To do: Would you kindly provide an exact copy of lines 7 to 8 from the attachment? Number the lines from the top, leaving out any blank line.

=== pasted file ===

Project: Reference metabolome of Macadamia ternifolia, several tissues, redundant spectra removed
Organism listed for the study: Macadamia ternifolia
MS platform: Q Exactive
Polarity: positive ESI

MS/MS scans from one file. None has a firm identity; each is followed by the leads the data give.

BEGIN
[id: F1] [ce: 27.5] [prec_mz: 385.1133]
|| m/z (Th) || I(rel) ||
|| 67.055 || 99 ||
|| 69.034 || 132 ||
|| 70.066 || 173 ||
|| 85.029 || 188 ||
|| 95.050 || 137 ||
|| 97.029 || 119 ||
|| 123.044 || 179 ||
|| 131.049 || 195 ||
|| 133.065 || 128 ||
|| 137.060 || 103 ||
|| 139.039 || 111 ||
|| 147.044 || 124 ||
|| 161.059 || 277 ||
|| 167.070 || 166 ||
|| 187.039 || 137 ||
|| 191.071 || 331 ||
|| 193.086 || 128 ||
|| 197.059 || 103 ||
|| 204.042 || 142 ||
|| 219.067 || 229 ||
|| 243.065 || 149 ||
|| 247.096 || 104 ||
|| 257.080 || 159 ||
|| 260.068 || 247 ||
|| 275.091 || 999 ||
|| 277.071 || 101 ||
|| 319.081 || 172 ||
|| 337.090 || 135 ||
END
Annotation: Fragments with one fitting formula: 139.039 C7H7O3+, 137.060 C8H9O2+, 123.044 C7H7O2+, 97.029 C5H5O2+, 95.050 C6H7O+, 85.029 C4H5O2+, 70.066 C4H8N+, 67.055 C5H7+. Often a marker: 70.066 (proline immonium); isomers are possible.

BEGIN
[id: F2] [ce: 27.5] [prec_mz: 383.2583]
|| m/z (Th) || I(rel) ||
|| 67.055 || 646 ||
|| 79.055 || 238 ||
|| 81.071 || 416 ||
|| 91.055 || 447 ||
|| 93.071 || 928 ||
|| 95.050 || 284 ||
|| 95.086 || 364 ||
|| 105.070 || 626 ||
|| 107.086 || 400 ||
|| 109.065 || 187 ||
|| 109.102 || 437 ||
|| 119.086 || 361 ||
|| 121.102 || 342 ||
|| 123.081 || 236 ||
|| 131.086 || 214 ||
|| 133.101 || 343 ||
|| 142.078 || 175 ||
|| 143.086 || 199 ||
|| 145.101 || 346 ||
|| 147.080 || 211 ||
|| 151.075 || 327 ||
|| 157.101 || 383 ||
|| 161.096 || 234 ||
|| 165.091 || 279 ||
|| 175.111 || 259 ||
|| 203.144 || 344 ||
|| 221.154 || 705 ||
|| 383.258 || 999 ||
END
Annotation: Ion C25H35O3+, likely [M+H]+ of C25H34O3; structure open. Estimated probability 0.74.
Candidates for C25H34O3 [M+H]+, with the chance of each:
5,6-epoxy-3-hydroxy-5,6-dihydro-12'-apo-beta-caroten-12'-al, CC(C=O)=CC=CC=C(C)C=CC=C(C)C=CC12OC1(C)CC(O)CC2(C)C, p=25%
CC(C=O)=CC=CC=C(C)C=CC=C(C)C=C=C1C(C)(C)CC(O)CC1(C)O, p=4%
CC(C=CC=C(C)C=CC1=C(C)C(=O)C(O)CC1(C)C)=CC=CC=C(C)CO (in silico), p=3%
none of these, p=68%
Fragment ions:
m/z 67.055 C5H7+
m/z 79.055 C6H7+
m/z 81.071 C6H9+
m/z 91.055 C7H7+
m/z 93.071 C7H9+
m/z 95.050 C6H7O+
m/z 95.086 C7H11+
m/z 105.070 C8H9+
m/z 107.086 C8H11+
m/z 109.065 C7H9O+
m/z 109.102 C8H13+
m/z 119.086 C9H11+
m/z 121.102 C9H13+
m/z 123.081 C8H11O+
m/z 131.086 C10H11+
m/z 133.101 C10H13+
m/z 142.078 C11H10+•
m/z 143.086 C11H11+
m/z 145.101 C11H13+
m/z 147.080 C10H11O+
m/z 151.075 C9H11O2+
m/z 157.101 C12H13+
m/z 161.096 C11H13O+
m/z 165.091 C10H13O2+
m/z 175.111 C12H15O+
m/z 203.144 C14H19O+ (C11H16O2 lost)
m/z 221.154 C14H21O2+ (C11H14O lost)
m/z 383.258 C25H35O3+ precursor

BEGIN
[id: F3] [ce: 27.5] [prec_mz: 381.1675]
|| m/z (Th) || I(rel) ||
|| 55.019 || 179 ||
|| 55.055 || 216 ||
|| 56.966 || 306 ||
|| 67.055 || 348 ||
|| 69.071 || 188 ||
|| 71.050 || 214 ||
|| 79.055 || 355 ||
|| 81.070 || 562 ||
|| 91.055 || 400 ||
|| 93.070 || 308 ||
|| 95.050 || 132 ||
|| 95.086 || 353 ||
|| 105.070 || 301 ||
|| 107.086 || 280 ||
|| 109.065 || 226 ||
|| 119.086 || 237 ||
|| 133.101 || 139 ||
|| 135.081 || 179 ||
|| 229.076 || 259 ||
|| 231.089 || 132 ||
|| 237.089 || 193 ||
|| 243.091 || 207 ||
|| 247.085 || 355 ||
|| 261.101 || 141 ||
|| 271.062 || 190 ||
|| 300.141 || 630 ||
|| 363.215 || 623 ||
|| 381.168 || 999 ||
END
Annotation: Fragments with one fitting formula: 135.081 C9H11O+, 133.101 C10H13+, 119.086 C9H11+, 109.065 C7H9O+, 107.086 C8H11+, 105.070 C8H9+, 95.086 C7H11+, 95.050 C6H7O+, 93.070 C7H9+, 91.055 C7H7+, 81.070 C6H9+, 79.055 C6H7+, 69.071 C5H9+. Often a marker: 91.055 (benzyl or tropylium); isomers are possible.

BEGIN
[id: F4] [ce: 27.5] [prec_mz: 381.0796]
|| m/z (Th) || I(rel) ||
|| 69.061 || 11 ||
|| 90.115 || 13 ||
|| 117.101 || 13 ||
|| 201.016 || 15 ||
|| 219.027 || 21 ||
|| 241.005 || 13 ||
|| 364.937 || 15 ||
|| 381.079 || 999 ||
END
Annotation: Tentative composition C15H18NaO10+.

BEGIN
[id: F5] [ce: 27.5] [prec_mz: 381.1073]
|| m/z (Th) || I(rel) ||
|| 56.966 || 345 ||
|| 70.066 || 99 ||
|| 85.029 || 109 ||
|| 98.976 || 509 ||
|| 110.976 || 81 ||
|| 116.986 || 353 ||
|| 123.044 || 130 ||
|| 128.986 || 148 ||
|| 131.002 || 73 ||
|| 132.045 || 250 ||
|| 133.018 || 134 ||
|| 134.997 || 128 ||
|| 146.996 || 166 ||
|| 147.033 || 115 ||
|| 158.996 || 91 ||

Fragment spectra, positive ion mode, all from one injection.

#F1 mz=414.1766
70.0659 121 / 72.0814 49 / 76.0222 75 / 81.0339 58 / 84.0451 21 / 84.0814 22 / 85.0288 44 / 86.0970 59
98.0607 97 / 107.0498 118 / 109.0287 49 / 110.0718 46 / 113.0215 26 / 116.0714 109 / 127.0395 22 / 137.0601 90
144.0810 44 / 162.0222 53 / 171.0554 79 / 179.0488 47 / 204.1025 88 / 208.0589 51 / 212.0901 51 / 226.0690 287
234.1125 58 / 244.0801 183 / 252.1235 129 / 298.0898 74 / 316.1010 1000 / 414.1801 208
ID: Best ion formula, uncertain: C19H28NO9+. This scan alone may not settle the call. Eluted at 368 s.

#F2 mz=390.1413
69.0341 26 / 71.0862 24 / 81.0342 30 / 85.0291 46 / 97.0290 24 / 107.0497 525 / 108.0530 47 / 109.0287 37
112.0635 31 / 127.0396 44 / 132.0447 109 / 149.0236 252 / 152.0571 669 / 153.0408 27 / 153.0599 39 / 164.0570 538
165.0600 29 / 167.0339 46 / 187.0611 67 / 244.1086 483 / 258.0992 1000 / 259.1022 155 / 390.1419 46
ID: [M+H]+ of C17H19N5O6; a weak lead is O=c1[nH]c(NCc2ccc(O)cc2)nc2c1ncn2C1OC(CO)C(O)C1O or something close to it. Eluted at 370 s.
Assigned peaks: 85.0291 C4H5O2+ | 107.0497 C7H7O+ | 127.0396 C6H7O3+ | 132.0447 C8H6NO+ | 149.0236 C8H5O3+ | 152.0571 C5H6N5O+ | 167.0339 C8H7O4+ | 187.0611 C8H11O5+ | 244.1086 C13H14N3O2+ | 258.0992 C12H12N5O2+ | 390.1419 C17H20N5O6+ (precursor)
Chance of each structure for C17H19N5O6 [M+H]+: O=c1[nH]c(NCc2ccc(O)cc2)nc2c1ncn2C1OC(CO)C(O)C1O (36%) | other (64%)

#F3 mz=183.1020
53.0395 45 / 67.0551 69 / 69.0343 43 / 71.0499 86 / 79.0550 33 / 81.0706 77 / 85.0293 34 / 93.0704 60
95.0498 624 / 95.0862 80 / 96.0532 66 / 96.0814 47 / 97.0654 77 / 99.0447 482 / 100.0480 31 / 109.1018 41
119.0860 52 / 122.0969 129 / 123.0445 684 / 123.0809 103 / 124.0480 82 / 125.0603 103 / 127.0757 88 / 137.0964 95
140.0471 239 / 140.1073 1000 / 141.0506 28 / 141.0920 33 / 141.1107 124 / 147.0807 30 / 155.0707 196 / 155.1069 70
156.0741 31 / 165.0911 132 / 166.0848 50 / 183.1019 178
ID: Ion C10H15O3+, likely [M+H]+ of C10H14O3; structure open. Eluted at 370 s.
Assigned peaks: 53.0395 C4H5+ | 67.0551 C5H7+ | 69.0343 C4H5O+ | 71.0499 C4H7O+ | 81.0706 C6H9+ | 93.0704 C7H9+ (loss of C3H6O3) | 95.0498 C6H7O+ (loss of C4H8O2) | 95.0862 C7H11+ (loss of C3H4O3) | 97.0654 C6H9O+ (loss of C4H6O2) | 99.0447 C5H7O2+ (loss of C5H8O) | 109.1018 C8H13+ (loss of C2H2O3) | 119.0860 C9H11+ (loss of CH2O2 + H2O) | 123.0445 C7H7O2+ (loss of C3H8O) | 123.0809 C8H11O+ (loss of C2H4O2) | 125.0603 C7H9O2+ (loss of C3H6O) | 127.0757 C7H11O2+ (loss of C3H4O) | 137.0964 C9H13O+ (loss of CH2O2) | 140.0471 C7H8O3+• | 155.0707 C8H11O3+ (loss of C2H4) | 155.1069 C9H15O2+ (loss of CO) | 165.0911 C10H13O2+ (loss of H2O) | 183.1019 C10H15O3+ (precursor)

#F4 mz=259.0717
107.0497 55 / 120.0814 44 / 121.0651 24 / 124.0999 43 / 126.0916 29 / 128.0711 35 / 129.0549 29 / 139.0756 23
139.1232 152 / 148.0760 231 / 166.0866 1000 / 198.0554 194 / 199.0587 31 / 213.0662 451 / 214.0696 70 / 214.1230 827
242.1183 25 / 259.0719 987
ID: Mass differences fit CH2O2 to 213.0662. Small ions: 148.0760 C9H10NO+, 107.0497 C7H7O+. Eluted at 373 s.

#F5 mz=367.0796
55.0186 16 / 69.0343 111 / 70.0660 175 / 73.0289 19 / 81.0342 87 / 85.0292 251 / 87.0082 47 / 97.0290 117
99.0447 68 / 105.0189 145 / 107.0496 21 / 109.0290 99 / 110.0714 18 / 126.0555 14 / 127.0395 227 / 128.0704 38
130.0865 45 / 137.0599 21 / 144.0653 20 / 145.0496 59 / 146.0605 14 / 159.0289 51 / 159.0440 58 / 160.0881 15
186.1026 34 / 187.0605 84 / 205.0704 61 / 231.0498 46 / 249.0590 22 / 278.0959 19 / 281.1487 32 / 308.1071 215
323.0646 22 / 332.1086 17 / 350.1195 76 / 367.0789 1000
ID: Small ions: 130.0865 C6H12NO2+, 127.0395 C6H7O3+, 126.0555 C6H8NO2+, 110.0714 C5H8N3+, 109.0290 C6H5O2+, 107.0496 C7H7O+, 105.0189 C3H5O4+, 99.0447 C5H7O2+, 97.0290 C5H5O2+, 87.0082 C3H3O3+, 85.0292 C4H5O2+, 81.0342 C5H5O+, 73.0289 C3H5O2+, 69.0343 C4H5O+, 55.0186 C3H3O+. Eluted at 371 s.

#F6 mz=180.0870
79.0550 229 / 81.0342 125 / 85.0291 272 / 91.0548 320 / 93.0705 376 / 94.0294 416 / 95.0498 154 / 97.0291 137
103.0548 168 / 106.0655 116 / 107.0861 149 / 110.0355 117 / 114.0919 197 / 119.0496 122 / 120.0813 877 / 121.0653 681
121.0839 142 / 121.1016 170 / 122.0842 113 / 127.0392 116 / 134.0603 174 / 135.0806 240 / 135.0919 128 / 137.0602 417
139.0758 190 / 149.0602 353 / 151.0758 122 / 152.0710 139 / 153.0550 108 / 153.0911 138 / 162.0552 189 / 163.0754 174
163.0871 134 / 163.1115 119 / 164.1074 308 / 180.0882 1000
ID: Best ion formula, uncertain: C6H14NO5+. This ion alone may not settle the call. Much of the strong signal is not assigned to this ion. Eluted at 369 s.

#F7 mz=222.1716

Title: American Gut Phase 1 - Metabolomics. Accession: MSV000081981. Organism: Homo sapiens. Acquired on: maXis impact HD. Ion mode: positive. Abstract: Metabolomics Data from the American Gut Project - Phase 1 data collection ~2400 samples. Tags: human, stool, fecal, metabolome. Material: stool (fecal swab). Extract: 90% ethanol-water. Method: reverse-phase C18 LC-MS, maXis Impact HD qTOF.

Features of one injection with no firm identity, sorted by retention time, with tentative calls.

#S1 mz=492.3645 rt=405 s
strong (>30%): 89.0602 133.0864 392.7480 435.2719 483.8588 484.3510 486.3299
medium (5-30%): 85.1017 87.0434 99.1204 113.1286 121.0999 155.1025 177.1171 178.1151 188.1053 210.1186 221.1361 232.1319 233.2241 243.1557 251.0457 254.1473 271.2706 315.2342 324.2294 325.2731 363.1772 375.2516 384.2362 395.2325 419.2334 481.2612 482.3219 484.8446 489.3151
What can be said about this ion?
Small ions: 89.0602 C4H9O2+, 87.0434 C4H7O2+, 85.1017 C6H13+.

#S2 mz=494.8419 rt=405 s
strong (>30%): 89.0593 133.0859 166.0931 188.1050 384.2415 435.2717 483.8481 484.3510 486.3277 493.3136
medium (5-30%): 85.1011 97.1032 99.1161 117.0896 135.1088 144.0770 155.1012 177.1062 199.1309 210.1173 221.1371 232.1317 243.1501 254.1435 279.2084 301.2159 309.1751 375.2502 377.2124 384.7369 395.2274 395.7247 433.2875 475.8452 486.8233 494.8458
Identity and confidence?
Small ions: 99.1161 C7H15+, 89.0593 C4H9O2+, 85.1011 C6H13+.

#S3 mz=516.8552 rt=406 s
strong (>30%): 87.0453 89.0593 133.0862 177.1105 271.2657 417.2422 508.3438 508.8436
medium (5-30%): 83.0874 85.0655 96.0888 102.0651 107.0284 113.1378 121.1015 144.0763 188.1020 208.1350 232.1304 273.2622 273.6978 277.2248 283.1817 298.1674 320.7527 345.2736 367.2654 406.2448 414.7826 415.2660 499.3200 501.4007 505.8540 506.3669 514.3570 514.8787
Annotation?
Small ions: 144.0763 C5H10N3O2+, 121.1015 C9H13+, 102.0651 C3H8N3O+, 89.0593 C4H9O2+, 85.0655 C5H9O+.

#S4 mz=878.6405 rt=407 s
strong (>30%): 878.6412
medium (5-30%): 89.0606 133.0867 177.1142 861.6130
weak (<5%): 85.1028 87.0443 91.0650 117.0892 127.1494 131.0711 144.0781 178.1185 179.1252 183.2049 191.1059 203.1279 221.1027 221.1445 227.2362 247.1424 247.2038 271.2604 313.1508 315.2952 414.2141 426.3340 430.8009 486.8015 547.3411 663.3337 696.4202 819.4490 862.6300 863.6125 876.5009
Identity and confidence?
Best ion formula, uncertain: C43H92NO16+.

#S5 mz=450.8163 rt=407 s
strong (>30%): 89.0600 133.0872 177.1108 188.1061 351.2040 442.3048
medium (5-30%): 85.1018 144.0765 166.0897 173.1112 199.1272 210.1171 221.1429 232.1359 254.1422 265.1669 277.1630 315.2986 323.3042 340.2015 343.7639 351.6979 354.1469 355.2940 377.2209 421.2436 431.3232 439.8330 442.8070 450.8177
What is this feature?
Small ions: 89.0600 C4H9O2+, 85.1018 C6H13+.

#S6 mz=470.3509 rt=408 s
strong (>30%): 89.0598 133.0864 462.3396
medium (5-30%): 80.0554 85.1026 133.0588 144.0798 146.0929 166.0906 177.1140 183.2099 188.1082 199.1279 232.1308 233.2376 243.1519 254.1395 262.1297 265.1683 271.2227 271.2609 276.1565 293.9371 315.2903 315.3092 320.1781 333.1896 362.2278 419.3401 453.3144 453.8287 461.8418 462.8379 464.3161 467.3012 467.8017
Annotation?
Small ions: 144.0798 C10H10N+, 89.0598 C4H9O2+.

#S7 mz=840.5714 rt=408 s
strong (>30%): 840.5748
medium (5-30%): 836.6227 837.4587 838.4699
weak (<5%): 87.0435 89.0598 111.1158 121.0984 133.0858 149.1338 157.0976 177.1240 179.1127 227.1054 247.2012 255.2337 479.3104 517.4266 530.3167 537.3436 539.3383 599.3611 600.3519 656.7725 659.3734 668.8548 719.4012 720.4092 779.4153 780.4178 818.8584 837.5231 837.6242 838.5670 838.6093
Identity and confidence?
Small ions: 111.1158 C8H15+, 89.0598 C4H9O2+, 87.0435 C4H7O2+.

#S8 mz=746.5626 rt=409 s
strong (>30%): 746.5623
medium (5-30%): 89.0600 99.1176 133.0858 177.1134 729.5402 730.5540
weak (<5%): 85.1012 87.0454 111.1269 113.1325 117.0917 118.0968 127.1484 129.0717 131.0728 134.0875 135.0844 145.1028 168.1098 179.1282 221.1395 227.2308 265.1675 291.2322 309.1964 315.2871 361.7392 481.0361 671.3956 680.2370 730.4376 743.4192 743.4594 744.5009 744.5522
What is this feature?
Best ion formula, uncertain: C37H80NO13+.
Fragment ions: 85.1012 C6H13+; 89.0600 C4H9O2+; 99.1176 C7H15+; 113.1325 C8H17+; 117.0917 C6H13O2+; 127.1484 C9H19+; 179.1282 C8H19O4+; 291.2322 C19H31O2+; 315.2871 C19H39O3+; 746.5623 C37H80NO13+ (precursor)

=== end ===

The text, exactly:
[id: F1] [ce: 27.5] [prec_mz: 385.1133]
|| m/z (Th) || I(rel) ||